Younger aged children may not readily recognize the physical signs of anxiety and/or may lack the understanding that these symptoms are internally caused by anxiety leading to greater levels of harm avoidance which are associated with higher fluency scores if the child is attentive, but with poorer fluency scores for children who are inattentive. And most children, we would say almost 99% are lagging in learning to read due to the high levels of anxiety.
The unfortunate part is that with our current schooling system and parental pressure, children who report wanting to do well and please their parents and teachers but who struggle to pay attention may have their focus especially impaired, resulting in slower reading rates as discrepancies in their goal striving and actual performance tend to evidence greater psychopathology which leads to even worse performance.
Such children distracted by stimuli in the environment and their anxious thoughts and in a class of 40 children the teacher may be unaware that the child is anxious and distracted by his anxious thoughts and feelings but because they observe the child’s being quiet, they think he or she is understanding everything.
It is our experience that, with heightened anxiety, children are not able to hear what the teacher is speaking. As once child who was highly Dyslexic mentioned to us. “When she speaks, it is like a buzzing sound in my ear, and my heart pounds so hard that I put my head down and sleep, so that she does not ask me any question”. No guess then that this child has just been marked to repeat class V as he is not able to even read his textbook correctly and remember it accurately.
We have also observed that a negative mediating influence of inattention emerges later in children’s schooling as task demands increase and children transition from learning to read to reading to learn.
So do children have anxiety or is it an adult specific phenomenon?
Children face anxiety as much or even more than adults as they move from a secure home environment to a confusing school environment and how they cope is directly correlated to how they learn in school and what they learn in school.
Besides the obvious onset of Acquired Dyslexia the likelihood of experiencing high levels of internalizing symptoms, which sometimes persist over time, is associated with the number of negative events. Associations between negative events and persistently high vs. high decreasing internalizing symptoms are comparable, suggesting that negative events primarily play a role in the onset of psychological difficulties.
In fact in children with a high sensitivity to stress and those with a genetic predisposition or an unstable, highly emotional, temperament - even minor anxiety and negative events can trigger the onset of problems at school.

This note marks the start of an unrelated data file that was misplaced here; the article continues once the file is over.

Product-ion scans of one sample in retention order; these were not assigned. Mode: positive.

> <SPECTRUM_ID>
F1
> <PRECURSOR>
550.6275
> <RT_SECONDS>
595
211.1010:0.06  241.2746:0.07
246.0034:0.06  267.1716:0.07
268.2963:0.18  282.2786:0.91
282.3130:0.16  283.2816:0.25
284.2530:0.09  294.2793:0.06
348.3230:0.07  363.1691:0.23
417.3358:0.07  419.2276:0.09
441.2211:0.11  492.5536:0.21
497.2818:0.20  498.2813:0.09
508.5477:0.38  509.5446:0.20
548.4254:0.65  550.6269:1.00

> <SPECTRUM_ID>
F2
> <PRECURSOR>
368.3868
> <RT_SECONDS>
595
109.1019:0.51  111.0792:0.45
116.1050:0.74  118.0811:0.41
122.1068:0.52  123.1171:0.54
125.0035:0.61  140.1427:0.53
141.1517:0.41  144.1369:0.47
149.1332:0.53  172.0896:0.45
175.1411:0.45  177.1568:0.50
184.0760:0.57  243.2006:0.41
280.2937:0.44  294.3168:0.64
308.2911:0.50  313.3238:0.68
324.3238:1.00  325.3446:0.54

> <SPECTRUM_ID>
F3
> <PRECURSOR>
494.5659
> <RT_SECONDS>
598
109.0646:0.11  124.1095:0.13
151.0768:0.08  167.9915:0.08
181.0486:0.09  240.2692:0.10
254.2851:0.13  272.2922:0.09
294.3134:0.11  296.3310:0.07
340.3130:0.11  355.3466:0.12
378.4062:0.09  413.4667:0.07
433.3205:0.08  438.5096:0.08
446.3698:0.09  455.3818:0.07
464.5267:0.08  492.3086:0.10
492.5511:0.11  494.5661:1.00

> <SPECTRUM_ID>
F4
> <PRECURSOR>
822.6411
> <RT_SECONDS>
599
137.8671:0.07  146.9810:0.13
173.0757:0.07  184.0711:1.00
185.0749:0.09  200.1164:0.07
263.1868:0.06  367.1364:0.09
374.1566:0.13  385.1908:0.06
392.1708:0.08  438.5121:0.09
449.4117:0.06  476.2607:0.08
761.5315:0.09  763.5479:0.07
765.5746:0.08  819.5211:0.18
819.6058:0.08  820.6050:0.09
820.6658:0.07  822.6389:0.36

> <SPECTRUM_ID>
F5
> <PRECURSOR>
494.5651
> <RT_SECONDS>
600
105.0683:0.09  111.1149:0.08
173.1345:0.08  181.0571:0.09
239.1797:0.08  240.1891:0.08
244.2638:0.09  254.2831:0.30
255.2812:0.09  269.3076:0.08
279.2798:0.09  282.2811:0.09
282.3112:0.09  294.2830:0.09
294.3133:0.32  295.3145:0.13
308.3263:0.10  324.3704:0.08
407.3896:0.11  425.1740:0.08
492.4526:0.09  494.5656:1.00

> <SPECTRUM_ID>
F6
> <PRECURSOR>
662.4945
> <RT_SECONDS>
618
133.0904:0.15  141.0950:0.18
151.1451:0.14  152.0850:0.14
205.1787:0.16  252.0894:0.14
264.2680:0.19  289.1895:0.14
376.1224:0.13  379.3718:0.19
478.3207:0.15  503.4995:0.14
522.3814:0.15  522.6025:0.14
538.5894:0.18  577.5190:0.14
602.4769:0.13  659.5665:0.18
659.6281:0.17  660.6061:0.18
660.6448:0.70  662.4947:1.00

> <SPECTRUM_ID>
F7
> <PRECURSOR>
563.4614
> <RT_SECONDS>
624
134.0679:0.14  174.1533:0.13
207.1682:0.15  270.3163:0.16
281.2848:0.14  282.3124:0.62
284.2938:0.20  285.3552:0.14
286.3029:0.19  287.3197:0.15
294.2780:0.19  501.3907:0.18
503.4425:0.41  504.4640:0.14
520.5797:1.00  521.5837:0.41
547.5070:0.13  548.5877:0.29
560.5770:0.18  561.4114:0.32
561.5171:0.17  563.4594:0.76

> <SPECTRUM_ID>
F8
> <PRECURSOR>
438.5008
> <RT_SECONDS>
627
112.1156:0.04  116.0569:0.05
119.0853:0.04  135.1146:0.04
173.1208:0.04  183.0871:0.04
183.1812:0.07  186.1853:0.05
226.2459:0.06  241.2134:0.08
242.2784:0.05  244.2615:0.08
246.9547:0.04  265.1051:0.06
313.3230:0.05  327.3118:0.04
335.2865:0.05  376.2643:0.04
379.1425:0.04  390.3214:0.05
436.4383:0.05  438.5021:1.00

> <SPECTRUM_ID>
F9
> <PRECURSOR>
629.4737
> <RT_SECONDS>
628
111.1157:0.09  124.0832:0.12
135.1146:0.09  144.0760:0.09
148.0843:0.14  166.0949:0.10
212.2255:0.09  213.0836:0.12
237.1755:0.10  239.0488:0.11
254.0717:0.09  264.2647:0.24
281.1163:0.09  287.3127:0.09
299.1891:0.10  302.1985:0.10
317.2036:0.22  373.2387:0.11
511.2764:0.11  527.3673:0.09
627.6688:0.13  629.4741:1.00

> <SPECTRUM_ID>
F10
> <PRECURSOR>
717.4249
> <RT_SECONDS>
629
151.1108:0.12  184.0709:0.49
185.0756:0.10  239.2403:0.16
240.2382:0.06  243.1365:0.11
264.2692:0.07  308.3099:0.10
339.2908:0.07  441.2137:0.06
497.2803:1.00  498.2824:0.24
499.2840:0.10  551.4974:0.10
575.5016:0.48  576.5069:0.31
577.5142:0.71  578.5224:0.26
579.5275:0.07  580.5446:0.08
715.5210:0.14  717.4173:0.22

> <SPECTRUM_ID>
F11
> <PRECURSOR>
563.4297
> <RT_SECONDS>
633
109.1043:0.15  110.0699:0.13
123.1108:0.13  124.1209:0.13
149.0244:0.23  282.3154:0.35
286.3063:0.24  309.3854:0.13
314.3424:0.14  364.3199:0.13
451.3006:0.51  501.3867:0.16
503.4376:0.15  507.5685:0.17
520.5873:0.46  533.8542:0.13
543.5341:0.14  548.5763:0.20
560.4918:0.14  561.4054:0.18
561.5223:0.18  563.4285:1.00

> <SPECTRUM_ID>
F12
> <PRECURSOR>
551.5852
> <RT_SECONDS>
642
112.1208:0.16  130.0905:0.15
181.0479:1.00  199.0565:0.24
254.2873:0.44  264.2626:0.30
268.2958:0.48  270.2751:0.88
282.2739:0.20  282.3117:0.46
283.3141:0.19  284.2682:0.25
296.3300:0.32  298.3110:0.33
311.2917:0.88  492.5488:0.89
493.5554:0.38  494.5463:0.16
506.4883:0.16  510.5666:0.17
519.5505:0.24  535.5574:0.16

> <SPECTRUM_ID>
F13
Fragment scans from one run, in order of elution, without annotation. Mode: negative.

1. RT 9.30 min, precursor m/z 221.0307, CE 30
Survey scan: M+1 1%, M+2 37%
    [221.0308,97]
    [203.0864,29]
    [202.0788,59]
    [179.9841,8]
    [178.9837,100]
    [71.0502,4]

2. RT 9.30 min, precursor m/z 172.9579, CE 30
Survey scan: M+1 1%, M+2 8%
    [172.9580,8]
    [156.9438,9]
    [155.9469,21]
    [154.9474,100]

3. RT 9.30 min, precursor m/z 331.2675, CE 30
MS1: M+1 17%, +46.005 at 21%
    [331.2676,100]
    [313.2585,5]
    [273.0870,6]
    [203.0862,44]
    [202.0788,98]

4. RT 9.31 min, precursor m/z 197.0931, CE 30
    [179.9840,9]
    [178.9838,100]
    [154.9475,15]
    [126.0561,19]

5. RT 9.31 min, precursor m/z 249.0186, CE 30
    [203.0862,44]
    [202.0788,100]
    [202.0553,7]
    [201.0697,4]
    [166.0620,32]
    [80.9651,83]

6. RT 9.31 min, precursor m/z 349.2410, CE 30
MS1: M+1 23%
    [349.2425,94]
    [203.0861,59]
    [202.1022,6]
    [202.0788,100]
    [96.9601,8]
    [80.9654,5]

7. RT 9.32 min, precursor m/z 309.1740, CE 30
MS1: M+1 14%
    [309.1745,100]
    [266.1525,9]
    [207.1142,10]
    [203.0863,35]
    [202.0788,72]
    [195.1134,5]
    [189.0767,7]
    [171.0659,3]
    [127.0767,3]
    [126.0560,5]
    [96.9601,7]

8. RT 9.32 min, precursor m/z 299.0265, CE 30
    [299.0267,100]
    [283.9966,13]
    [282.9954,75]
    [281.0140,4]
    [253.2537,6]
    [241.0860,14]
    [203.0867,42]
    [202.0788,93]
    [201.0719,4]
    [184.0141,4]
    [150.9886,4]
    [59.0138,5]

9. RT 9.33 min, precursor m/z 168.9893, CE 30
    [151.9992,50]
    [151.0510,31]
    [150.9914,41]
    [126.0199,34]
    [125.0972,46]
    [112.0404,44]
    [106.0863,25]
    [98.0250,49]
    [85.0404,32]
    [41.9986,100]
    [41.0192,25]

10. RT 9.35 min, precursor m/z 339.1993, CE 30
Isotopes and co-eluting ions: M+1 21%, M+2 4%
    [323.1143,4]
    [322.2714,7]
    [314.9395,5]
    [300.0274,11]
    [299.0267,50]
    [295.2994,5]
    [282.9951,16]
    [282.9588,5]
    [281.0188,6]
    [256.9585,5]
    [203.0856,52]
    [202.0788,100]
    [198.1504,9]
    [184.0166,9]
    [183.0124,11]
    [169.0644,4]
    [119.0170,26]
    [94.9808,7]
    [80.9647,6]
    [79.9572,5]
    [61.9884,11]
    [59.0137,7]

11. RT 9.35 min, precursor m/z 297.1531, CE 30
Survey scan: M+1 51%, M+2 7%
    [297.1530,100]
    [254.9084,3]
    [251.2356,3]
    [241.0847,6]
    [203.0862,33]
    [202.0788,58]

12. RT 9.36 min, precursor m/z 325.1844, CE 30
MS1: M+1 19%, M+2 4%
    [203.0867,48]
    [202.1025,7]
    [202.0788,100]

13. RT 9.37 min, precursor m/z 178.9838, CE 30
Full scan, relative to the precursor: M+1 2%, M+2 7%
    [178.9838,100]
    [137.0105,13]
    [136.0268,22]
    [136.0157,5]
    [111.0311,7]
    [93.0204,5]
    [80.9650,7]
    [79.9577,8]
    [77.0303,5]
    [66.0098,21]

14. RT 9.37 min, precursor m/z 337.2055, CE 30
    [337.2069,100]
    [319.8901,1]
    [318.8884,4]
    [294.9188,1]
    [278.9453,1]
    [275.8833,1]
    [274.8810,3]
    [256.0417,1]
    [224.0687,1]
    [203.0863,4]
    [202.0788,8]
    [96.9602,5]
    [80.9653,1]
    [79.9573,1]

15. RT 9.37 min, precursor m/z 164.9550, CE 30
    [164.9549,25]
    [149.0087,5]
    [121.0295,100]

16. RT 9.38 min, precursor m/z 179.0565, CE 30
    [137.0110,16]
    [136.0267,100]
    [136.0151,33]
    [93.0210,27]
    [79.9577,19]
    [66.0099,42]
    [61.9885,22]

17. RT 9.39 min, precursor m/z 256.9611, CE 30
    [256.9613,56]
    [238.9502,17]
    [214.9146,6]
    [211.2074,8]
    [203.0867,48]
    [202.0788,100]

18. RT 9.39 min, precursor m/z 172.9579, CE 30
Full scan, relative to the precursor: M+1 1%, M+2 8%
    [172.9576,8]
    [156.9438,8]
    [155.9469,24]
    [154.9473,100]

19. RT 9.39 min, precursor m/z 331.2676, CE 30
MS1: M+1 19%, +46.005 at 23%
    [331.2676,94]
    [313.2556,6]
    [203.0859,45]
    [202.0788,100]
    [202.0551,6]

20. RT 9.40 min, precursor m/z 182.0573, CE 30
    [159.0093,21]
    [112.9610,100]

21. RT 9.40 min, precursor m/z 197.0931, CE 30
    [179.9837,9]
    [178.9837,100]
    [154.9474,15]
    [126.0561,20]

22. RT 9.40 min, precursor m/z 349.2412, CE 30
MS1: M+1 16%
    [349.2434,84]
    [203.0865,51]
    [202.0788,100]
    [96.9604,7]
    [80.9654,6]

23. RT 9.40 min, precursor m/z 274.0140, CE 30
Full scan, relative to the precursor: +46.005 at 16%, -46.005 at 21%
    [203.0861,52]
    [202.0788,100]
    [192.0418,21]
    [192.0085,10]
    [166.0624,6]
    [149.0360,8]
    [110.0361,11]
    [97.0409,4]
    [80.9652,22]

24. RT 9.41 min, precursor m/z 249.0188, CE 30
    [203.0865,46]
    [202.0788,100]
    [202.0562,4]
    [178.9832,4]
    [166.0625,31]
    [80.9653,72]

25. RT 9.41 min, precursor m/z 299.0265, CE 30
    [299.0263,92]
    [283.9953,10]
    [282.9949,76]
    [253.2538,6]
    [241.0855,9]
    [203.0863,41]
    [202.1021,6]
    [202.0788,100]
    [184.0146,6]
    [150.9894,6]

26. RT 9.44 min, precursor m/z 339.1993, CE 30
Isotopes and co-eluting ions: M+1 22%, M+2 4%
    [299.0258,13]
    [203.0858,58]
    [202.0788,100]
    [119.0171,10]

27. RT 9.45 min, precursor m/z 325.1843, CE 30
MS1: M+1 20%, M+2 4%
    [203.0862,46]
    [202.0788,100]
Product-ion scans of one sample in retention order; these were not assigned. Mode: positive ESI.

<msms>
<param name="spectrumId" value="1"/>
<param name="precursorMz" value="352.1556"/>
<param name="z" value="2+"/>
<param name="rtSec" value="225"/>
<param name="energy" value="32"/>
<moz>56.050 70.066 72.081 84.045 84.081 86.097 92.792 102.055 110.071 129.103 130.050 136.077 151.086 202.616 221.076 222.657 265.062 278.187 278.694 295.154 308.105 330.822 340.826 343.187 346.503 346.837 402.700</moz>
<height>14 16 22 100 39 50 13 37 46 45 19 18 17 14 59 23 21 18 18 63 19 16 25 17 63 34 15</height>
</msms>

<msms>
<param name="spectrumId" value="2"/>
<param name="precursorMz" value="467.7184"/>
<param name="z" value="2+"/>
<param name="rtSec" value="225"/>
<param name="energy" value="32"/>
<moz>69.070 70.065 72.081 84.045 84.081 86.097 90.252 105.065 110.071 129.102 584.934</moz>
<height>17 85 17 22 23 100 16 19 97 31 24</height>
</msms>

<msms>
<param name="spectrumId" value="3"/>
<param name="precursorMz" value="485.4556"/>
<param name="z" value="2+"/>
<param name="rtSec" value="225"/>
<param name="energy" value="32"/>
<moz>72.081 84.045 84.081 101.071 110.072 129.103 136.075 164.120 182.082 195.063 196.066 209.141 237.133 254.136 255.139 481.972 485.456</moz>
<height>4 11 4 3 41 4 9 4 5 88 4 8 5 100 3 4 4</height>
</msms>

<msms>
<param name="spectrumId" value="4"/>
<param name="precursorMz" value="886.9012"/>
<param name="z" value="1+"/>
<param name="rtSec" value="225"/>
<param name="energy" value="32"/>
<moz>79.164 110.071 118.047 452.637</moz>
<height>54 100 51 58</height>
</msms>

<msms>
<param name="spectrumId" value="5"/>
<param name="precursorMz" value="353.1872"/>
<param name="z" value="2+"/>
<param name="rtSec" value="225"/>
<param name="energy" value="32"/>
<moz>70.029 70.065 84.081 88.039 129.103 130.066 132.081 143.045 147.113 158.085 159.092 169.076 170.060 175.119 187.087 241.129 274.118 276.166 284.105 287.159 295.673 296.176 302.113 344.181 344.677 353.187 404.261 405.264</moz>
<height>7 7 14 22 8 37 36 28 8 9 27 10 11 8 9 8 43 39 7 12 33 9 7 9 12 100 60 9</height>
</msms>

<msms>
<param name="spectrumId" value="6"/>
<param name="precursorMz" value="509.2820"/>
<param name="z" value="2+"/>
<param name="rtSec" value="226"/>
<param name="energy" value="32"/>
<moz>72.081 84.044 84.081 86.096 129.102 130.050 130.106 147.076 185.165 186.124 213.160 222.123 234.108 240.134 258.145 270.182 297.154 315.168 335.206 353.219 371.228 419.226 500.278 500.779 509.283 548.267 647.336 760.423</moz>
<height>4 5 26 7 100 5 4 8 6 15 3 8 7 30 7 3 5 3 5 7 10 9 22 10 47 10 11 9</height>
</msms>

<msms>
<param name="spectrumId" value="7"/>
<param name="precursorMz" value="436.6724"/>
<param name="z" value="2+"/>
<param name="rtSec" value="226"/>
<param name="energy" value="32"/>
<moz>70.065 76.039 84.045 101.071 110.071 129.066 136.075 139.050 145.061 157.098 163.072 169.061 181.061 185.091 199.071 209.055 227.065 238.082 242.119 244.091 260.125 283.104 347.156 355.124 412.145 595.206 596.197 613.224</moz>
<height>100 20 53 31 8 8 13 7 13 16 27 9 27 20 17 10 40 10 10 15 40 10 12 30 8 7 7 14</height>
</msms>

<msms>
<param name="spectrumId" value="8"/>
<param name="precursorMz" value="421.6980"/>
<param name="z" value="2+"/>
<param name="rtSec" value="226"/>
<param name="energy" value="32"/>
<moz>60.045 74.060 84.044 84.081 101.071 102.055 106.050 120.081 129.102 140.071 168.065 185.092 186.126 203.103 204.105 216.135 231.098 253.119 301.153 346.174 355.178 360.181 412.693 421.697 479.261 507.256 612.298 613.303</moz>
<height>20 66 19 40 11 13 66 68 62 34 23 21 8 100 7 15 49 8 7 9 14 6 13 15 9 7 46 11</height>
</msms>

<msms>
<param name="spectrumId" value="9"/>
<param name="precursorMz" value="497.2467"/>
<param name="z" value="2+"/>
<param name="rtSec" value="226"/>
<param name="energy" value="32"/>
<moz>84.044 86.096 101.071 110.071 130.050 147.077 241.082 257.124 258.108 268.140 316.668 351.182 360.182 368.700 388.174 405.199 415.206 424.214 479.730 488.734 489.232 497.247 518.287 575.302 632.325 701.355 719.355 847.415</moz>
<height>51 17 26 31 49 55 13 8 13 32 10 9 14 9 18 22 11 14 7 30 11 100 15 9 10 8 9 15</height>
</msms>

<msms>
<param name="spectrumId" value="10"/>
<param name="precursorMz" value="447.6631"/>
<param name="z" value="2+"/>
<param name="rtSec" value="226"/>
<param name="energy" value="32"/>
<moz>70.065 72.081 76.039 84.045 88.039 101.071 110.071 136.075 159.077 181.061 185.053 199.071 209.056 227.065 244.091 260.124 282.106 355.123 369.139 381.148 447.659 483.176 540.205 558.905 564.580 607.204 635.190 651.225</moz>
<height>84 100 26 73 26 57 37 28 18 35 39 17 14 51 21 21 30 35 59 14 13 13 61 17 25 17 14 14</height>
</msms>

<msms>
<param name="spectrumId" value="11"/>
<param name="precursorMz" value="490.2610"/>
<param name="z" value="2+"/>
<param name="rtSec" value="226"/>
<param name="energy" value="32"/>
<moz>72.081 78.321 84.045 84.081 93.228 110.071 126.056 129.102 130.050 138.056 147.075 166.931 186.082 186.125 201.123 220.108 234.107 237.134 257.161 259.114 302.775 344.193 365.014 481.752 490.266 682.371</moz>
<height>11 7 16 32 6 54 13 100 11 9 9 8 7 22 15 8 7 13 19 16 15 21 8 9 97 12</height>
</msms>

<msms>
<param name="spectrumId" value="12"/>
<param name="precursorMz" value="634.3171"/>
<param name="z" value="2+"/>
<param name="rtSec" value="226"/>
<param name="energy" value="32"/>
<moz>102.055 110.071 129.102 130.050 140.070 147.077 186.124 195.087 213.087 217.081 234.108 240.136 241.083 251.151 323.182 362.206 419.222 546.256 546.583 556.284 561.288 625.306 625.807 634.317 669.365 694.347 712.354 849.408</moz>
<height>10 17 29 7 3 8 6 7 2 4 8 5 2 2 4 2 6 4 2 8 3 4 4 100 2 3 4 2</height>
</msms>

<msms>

With childhood anxiety comes negative childhood events like school difficulties, parental stress, childhood illness, and social isolation and these are associated with persistent high trajectories of internalizing symptoms. All of these experiences are stressful for children and their parents, and the ensuing school difficulties and potential social isolation could also partly reflect a temperamental predisposition to psychological difficulties – either through externalizing behaviors, or lack of concentration and high emotionality.
Parental stress may also co-occur with parents' symptoms of depression and anxiety, which increase the likelihood of harsh and overprotective parenting, and could also exert an influence on their Childs psychological well being and school performance.
SO - Can a normal child become a Dyslexic child in this process? .
Yes a normal child with everything in place cal also become a Dyslexic child if the underlying anxiety and internalizing symptoms are not addressed very early on in life and at the beginning of the schooling system.
Will children grow out of it in the normal course of development?
Now that is the greatest myth on which rests the Indian psychosocial thinking process. Children do not outgrow anxiety and acquired Dyslexia. Once the Neural wiring of the brain is changed, it is extremely difficult to rewire the brain without very specialised intervention.
Our advise to parents is, any change in behaviour, any differences in the way the child responds to school and academics are areas of concern and must be addressed immediately.
Why push our children from normal to becoming Dyslexic just because we took it easy in the early developmental years.
Parents need to ask this question of themselves honestly and clearly.
To understand whether your son or daughter are suffering silently from anxiety and a feeling of being lost in their world - make an appointment with the DAI™ please call us on +91 – 8826022886 or e mail us for an appointment on firstname.lastname@example.org as at the Dyslexia Association of India™ we have a strict policy to comprehensively check and diagnose only one child per day.
Any payment that is made for your appointment at the DAI™ qualifies for exemption from Income Tax (IT) and parents are provided a Section 80G receipt so that they can use it when filing their Income Tax Returns.
* Opinions and information expressed by the DAI™ are equivocal and personal to the researchers and specific to the organization.